Notre Dame Resources
September 3, 2002p. First anniversary of the Sept. 11 terrorist attacks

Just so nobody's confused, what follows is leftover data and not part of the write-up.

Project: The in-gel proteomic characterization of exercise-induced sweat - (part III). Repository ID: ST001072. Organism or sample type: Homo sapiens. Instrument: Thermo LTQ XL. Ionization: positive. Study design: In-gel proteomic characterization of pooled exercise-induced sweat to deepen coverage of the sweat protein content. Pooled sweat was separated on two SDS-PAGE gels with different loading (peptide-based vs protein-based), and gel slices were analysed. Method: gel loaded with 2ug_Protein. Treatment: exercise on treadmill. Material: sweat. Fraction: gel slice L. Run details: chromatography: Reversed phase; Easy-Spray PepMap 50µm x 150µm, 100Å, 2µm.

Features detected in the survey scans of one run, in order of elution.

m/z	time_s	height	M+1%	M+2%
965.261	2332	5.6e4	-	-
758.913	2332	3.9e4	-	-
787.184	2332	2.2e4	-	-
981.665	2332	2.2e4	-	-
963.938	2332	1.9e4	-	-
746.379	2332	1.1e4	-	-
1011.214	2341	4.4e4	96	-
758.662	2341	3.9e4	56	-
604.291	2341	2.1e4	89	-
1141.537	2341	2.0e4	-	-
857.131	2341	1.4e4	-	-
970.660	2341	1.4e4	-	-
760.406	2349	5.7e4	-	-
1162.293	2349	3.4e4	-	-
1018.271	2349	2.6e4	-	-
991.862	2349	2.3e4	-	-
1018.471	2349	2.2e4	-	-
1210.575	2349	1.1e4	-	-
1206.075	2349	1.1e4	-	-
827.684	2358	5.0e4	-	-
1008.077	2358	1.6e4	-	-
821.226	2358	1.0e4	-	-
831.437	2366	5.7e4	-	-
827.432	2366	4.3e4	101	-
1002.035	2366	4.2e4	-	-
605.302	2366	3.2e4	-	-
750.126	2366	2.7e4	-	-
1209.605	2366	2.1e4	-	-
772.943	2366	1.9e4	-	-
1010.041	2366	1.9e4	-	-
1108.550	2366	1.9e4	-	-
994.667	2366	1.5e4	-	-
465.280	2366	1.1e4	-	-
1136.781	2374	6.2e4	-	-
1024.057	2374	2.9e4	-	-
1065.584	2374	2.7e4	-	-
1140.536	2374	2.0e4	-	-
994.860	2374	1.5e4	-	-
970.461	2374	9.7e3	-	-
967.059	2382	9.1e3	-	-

p. Civil liberties: “We can and should be proud that, in the year since nearly 3,000 of our fellow Americans were killed in a terrorist attack, we and our government have so far managed to strike a delicate balance between the civil liberties and privacy we cherish, on the one hand, and safety and security, on the other,” says Richard Garnett , assistant professor of law. “At every step, law enforcement and security activities? and even military decisions ? have been subject to appropriate and careful review in the courts of law and in the courts of public opinion. Continued vigilance is required, of course, both in the protection of our constitutional freedoms from government over-reaching, and in the protection of our communities from violence.” Professor Garnett can be contacted for additional comment at (574) 631-6981 or email@example.com .p. p. Biometrics: The events of Sept. 11 have stimulated a biometrics boom in the hope that computerized monitoring could spot known terrorists in airports and other public places before they can do any damage. “A biometric is just something about a person that you can use to identify them,” says Kevin W. Bowyer , Schubmehl-Prein Chair of Computer Science and Engineering. “The fingerprint is probably the most familiar example. The use of ‘face recognition systems’ has been in the news a lot since 9/11 and this is one of the subjects of our research. Also the use of ‘gait analysis,’ that is, how people walk.” Bowyer and associate professor Patrick J. Flynn have begun assembling a database of faces in the Computer Vision Research Laboratory in order to develop new theories and image-based identification systems. “The basic thrust of our research is to look at ways of evaluating the practical, long-term usefulness of face recognition and related technologies as a means of recognizing people,” says Bowyer. Professor Bowyer can be contacted for additional comment at (574) 631-9978 or firstname.lastname@example.org ; Professor Flynn is at (574) 631-8803 or email@example.com .p. p. Economy: The U.S. economy’s recession ? which began in March 2001 ? clearly became worse following the events of Sept. 11, with the biggest impact coming in the travel industry, says Jeffrey Bergstrand , associate professor of finance and business economics. “With concern over safety, overall demands for airline travel ? and associated industries ? is lower, which has dampened the ability of the economy to recover. In addition, with increased risk, costs of providing services such as airline travel have increased, which tends to keep costs and prices higher than otherwise. This is like an additional tax on consumer spending, which also reduces real disposable income.” Professor Bergstrand can be contacted for additional comment at (574) 631-6761 or firstname.lastname@example.org .p. p. Psychological impact of attacks : While there was a significant increase in trauma-related cases in New York City and beyond following the terrorist attacks, the impact has yet to be observed in any proportional measure by the psychological community. Notre Dame psychologist David A. Smith says mental health professionals braced themselves for an onslaught of cases, but found instead that the events of Sept. 11 had a minimal impact on the system. Smith calls the trend a “triumph of community support,” with professionals playing an important, but small, part in the story. “Care, reassurance, perspective, support, encouragement, reflection, validation, normalization, patience, security ? these are frequently available in abundance from family, friends, neighbors, colleagues, clergy and teachers. Even those who seek professional assistance are well-advised by the professionals they see to take full advantage of their community resources.” Professor Smith can be contacted for additional comment at (574) 631-7763 or email@example.com .p. p. Iraq: The Bush administration should turn to nonmilitary means to limit the influence of Iraqi President Saddam Hussein, according to Notre Dame political scientist George A. Lopez , director of policy studies at the University’s Kroc Institute for International Peace Studies. “Whatever the merits of forcefully removing Saddam Hussein, the current discourse in Washington has focused almost exclusively on military options,” Lopez and colleague David Lopez say in a position paper titled “Disarming Iraq: Nonmilitary Strategies and Options.” “In a world where the war on terrorism may take on new contours at any moment, and challenges to U.S. policy mount daily in the Middle East, it would seem in the national interest to explore alternative scenarios that are not dependent on the use of military force for their success.” The proposals presented by Lopez and Cortright include maintaining indefinitely the current prohibition on shipping arms and military-related goods to Iraq, continuing revenue controls, intensive diplomatic efforts to resume weapons inspections, and the creation of an enhanced containment system through strengthened border monitoring. “Those committed only to a military solution and regime change in Iraq may consider our strategy too conciliatory, as ‘soft on Saddam.’ In fact, however, the proposals call for a continuation and indeed an increase in international pressure on the Iraqi government.” Professor Lopez can be contacted for additional comment at (574) 631-6972 or George.A.Lopez.firstname.lastname@example.org .